Effect Measure

Swine flu in China: no problem

Since the way Chinese public health officials traditionally save face is by covering their ass, when I hear things like this I don’t automatically believe it:

“With initial efforts of containment, actually we not only reduced the impact of the first wave to China, but we also won time for us to prepare the vaccine” now being given to China’s people, [Chen Zhu, China's health minister] said in an interview during the Havana meeting of the Global Forum for Health Research.

After the swine flu first appeared in Mexico last spring, China put Mexican visitors ? and people from other countries who had set foot in Mexico ? in weeklong quarantines and monitored them for the virus, whether or not they seemed sick.

Chinese authorities also isolated entire planeloads of international visitors if someone on board experienced flulike symptoms. They pulled passengers off trains and blocked access to villages if someone got sick after coming into contact with a foreigner.

Such measures are easier to impose in an authoritarian state. They sparked protests around the world, but when asked if they were successful, Chen said: “Exactly, very successful, exactly.”

“We are confident the situation is under control,” he said. (AP via Chicago Tribune)

While the New York Times China correspondent Edward Wong seem to find these assertions credible, others (including us) aren’t quite so credulous:

Health experts say extraordinary measures against swine flu ? most notably quarantines imposed by China, where entire planeloads of passengers were isolated if one traveler had symptoms ? have failed to contain the disease.

Despite initially declaring success, Beijing now acknowledges its swine flu outbreak is much larger than official numbers show.
China’s official count of nearly 70,000 reported illnesses with 53 deaths is dwarfed by estimates of millions of cases with nearly 4,000 deaths in the United States, a nation with about a third of China’s population. (Maria Cheng, AP via Google News)

Earlier we put up a detailed post about a tour group outbreak of swine flu where all of China’s containment measures failed miserably. The Chinese have a terrible record on leveling with the world on disease outbreaks — their cover-up of SARS is exhibit one — so there is more than some suspicion the Draconian swine flu measures were as much about show as about public health (this is something all governments do, including the US). And now China’s alleged transparency on swine flu is being questioned by the same specialist who helped blow the whistle on his government during the SARS outbreak:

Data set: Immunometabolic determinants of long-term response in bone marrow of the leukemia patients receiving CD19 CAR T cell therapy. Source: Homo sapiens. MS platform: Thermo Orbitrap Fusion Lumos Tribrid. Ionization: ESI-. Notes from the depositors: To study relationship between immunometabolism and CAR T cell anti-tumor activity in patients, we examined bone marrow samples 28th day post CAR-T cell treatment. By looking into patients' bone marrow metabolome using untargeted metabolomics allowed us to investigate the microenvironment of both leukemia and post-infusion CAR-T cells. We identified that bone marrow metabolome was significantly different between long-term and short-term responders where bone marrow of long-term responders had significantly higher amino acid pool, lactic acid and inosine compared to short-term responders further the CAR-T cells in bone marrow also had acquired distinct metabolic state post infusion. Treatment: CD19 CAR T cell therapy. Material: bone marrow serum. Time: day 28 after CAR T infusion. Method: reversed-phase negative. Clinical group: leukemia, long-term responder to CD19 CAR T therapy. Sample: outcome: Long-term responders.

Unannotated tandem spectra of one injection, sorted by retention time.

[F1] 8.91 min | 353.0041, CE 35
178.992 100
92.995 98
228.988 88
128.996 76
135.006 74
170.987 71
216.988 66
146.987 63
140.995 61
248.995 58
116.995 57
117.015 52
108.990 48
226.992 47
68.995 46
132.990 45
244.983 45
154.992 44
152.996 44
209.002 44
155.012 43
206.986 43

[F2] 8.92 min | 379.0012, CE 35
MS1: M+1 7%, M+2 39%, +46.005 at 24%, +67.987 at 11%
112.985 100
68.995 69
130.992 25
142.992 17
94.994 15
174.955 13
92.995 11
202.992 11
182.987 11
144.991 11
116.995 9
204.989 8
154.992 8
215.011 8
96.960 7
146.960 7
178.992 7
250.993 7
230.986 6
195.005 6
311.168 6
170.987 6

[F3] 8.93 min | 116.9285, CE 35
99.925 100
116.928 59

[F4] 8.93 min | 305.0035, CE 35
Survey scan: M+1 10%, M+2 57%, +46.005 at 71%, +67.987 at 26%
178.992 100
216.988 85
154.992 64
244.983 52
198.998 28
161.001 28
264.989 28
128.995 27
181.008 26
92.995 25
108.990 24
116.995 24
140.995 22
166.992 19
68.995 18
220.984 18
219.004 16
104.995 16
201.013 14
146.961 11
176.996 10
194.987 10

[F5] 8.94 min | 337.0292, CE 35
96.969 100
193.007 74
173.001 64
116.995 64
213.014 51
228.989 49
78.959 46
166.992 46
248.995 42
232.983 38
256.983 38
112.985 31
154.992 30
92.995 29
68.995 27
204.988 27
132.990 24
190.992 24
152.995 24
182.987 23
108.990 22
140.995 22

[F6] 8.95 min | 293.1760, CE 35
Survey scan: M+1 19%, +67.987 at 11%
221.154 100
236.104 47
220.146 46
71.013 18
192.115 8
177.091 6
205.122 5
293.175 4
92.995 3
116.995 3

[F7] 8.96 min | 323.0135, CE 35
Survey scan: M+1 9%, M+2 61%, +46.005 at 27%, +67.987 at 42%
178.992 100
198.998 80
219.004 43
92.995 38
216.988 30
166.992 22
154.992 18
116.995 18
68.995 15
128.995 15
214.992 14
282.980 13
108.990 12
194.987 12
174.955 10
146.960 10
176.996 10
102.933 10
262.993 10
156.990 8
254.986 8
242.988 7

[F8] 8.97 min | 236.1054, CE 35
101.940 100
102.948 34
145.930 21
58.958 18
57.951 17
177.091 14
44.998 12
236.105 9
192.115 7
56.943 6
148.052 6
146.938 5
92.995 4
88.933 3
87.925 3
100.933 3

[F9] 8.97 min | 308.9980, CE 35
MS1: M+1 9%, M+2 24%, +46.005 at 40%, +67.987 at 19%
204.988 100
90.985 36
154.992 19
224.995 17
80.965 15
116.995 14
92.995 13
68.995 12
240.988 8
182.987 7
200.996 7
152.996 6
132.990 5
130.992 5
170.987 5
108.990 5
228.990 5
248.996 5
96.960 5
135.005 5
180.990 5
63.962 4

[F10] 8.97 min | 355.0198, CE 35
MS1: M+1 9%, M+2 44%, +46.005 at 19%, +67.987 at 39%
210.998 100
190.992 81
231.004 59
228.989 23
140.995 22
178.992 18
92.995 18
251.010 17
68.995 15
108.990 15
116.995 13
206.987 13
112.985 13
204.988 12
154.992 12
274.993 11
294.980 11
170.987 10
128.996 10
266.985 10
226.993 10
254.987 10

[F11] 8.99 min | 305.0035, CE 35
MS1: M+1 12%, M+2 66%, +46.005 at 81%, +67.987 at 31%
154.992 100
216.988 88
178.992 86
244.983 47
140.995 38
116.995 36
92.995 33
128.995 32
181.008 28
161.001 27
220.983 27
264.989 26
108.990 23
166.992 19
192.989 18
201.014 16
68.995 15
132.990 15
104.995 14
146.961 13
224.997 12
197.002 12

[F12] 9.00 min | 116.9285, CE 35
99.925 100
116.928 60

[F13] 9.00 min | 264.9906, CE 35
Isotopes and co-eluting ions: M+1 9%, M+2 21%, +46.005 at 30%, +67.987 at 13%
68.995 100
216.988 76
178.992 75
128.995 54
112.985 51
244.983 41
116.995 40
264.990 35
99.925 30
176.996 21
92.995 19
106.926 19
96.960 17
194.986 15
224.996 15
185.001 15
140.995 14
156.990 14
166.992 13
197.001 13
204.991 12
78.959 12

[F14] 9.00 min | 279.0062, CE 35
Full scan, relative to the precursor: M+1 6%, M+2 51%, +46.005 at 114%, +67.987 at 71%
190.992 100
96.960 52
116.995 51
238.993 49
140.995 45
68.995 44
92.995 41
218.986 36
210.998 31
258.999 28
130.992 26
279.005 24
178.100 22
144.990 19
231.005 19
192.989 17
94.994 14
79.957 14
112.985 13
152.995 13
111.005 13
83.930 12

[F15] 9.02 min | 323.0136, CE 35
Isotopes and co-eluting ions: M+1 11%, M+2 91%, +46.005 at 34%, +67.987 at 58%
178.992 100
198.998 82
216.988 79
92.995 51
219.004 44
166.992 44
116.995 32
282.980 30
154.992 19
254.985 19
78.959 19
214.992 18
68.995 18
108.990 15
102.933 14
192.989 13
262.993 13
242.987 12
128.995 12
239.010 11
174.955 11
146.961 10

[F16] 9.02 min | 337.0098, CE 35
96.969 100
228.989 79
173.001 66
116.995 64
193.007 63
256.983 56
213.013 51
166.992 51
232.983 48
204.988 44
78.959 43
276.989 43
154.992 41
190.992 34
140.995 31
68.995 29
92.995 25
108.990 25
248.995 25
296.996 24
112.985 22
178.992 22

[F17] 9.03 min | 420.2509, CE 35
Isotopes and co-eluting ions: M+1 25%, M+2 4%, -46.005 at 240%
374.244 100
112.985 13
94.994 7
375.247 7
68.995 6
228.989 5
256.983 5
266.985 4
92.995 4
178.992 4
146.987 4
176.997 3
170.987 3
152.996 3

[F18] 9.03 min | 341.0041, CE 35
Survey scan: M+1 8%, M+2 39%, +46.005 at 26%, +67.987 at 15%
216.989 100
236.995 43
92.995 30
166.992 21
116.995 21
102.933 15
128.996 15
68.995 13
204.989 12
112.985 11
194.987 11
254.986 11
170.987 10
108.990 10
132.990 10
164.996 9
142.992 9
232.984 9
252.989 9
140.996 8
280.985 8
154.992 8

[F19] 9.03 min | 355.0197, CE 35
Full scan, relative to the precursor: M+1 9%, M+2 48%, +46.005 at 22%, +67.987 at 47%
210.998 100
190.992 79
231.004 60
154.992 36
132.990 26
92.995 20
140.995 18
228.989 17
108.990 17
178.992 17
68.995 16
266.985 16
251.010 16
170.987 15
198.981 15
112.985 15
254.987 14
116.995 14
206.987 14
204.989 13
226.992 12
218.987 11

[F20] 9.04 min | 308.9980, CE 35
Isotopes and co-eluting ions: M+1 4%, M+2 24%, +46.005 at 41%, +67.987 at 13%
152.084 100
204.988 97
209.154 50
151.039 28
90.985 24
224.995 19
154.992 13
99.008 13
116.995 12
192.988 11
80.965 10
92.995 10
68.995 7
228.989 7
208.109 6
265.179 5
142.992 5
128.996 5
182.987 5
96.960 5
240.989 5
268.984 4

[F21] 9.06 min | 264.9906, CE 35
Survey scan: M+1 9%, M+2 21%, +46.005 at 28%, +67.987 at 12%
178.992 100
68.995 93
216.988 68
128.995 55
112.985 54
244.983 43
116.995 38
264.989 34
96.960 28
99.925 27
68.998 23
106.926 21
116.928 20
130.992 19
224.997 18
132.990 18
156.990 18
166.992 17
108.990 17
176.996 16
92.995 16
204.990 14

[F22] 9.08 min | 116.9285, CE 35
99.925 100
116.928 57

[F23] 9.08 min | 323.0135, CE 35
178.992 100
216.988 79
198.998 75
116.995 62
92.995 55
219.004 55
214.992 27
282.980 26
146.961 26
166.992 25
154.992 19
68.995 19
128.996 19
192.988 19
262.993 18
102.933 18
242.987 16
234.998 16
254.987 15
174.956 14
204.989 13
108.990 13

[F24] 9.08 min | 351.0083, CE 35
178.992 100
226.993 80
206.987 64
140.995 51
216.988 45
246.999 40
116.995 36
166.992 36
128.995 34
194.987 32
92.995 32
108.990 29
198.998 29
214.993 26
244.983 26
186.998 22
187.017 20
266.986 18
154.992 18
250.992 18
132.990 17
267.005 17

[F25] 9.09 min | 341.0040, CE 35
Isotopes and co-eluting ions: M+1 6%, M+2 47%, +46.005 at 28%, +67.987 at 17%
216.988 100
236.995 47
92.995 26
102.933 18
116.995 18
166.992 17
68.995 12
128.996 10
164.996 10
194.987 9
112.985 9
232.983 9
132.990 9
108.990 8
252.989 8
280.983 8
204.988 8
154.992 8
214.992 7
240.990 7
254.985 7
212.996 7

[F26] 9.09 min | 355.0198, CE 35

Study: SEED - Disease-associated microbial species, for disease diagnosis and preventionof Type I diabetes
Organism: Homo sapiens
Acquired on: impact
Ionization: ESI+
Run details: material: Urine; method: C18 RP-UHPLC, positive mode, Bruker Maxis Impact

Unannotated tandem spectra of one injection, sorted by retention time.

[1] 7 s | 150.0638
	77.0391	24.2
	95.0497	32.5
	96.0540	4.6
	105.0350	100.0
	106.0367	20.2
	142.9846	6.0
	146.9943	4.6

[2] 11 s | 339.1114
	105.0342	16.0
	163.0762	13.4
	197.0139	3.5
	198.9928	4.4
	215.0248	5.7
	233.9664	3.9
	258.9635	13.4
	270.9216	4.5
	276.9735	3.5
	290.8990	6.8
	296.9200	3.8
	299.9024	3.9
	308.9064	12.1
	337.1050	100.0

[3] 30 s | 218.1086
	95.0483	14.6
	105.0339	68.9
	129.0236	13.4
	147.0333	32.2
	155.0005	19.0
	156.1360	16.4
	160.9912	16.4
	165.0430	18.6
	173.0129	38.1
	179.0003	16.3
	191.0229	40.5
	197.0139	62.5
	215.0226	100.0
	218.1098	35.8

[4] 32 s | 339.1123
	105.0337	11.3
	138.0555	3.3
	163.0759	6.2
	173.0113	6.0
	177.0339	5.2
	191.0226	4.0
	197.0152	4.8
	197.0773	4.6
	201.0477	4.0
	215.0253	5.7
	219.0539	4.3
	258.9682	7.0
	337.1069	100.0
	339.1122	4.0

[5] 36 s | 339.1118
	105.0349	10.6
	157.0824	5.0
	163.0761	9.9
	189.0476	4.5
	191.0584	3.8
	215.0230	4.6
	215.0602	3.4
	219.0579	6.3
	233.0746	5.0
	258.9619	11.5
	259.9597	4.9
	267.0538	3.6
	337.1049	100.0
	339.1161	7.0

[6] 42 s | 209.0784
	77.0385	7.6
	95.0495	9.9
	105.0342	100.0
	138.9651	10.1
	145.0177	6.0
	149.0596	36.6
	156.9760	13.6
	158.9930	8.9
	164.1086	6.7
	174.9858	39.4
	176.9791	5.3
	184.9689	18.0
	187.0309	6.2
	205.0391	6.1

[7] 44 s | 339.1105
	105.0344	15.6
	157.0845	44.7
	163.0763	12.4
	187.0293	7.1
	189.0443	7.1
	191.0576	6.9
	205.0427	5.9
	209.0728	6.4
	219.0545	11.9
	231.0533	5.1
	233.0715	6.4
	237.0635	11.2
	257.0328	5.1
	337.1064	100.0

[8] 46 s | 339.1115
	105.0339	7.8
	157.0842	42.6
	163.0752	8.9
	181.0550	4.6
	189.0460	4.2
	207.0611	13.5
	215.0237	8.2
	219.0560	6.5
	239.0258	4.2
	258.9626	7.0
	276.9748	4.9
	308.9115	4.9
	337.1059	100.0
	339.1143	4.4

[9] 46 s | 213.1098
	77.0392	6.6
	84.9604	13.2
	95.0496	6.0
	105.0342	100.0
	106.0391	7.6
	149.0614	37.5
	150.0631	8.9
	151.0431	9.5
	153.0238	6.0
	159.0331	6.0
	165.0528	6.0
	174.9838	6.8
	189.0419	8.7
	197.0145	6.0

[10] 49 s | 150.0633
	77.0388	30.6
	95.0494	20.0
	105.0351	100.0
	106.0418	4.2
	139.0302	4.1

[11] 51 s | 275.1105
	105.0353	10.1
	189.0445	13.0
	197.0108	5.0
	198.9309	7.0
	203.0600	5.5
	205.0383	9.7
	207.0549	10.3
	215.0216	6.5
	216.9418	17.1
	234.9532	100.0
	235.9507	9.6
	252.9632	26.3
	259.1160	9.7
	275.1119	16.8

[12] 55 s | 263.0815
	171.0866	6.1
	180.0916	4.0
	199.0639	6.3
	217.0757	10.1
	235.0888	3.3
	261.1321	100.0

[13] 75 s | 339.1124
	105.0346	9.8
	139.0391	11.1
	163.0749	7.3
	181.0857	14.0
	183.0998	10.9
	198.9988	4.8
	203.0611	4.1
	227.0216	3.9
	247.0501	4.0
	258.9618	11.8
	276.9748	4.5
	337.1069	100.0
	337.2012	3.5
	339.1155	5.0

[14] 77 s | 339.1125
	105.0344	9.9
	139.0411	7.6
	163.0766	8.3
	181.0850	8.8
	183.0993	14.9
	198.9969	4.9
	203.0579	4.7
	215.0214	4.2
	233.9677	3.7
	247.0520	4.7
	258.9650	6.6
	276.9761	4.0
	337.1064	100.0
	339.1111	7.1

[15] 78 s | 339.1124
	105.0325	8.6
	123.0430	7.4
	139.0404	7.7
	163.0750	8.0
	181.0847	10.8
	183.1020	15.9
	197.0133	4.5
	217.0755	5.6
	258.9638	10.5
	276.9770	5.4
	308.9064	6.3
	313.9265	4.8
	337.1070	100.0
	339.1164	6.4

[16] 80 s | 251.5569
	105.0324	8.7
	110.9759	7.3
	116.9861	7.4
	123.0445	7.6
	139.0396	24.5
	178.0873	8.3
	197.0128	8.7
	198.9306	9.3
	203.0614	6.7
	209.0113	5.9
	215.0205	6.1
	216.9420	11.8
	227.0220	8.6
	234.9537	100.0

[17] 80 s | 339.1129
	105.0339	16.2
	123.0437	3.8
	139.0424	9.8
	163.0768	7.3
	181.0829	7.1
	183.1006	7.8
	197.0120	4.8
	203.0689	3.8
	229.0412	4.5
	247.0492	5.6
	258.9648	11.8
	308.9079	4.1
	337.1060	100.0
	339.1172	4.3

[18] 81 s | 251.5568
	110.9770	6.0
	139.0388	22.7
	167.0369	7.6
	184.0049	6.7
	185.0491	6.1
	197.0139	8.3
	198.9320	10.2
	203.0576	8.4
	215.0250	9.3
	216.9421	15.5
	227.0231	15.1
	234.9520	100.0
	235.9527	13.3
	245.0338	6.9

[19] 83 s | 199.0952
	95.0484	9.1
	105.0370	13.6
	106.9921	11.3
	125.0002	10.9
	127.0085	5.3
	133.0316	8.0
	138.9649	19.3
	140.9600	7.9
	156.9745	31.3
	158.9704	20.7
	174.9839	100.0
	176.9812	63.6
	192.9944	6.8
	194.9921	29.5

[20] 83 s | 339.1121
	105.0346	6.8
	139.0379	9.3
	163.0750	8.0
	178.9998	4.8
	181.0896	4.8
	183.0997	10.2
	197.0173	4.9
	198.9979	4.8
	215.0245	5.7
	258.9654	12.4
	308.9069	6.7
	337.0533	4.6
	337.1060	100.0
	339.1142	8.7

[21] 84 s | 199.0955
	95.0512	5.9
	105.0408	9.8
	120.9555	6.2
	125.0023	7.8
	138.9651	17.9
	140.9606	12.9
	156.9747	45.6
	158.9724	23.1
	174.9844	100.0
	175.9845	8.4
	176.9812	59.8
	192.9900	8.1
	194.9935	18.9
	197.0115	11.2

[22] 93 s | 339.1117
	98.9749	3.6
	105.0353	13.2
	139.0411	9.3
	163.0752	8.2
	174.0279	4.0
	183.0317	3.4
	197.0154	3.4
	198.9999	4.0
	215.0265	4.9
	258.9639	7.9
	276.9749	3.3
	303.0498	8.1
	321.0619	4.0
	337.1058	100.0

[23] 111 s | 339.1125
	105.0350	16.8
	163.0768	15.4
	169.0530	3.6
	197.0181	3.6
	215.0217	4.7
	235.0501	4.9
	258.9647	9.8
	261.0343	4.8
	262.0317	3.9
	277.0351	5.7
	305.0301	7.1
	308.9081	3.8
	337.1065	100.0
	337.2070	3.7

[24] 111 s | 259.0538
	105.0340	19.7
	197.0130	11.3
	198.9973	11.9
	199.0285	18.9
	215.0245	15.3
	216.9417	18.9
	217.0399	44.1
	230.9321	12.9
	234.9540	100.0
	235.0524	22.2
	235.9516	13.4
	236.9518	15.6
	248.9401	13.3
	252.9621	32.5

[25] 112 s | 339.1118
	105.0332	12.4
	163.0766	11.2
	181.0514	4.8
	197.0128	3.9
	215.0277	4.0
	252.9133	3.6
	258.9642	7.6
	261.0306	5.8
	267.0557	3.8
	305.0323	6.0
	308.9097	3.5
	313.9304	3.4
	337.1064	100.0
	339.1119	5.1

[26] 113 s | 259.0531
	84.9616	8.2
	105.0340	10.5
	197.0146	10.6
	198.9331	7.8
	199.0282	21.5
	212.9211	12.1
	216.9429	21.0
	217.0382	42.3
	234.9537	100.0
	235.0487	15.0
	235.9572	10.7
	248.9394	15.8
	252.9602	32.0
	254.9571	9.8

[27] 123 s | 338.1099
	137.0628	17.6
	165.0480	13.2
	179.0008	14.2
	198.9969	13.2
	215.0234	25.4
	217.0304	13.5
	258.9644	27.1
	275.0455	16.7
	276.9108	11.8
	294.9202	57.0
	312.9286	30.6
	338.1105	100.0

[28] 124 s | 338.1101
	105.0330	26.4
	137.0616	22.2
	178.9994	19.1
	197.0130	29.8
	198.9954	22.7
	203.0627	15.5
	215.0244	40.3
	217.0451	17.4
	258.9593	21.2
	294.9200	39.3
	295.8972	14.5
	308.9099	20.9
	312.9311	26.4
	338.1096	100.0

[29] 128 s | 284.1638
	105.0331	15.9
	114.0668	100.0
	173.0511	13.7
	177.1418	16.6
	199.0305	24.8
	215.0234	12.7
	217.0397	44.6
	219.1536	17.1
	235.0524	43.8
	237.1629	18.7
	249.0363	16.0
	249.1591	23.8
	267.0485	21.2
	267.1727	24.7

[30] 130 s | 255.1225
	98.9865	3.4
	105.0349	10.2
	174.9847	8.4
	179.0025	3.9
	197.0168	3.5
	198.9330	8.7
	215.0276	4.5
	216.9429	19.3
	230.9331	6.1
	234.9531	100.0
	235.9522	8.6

Zhong Nanshan of Guangzhou Institute of Respiratory Diseases in southern China, called into question the official number of deaths from H1N1, telling the Southern Metropolis Daily newspaper that the quoted figure of 53 was too low. ?I just don?t believe that there have been 53 H1N1 deaths nationwide,? he said.

[snip]

While many have pointed out that limitations on testing capacity have led to an underreporting, Zhong suggested that some hospitals were intentionally not testing those who died from pneumonia for H1N1.

His words carry weight because he shot to fame during the Sudden [sic] Acute Respiratory Syndrome (SARS) outbreak in 2003 for quickly recognizing and reacting to the threat posed by the new virus while government officials around the country tried to cover it up. (David Cyranoski, Nature blog The Great Beyond)

China has a sorry record on bird flu as well. While we tend to think of authoritarian central governments as all-powerful, they are often unable to control what goes on in far flung provinces at or beyond the periphery of their reach (we see the same thing in US federal agencies where regions often act autonomously against the orders of the headquarters). It would not be surprising to find that many deaths have been covered up or just ignored in provincial hospitals. There could be all sorts of motives for this, none of them praiseworthy.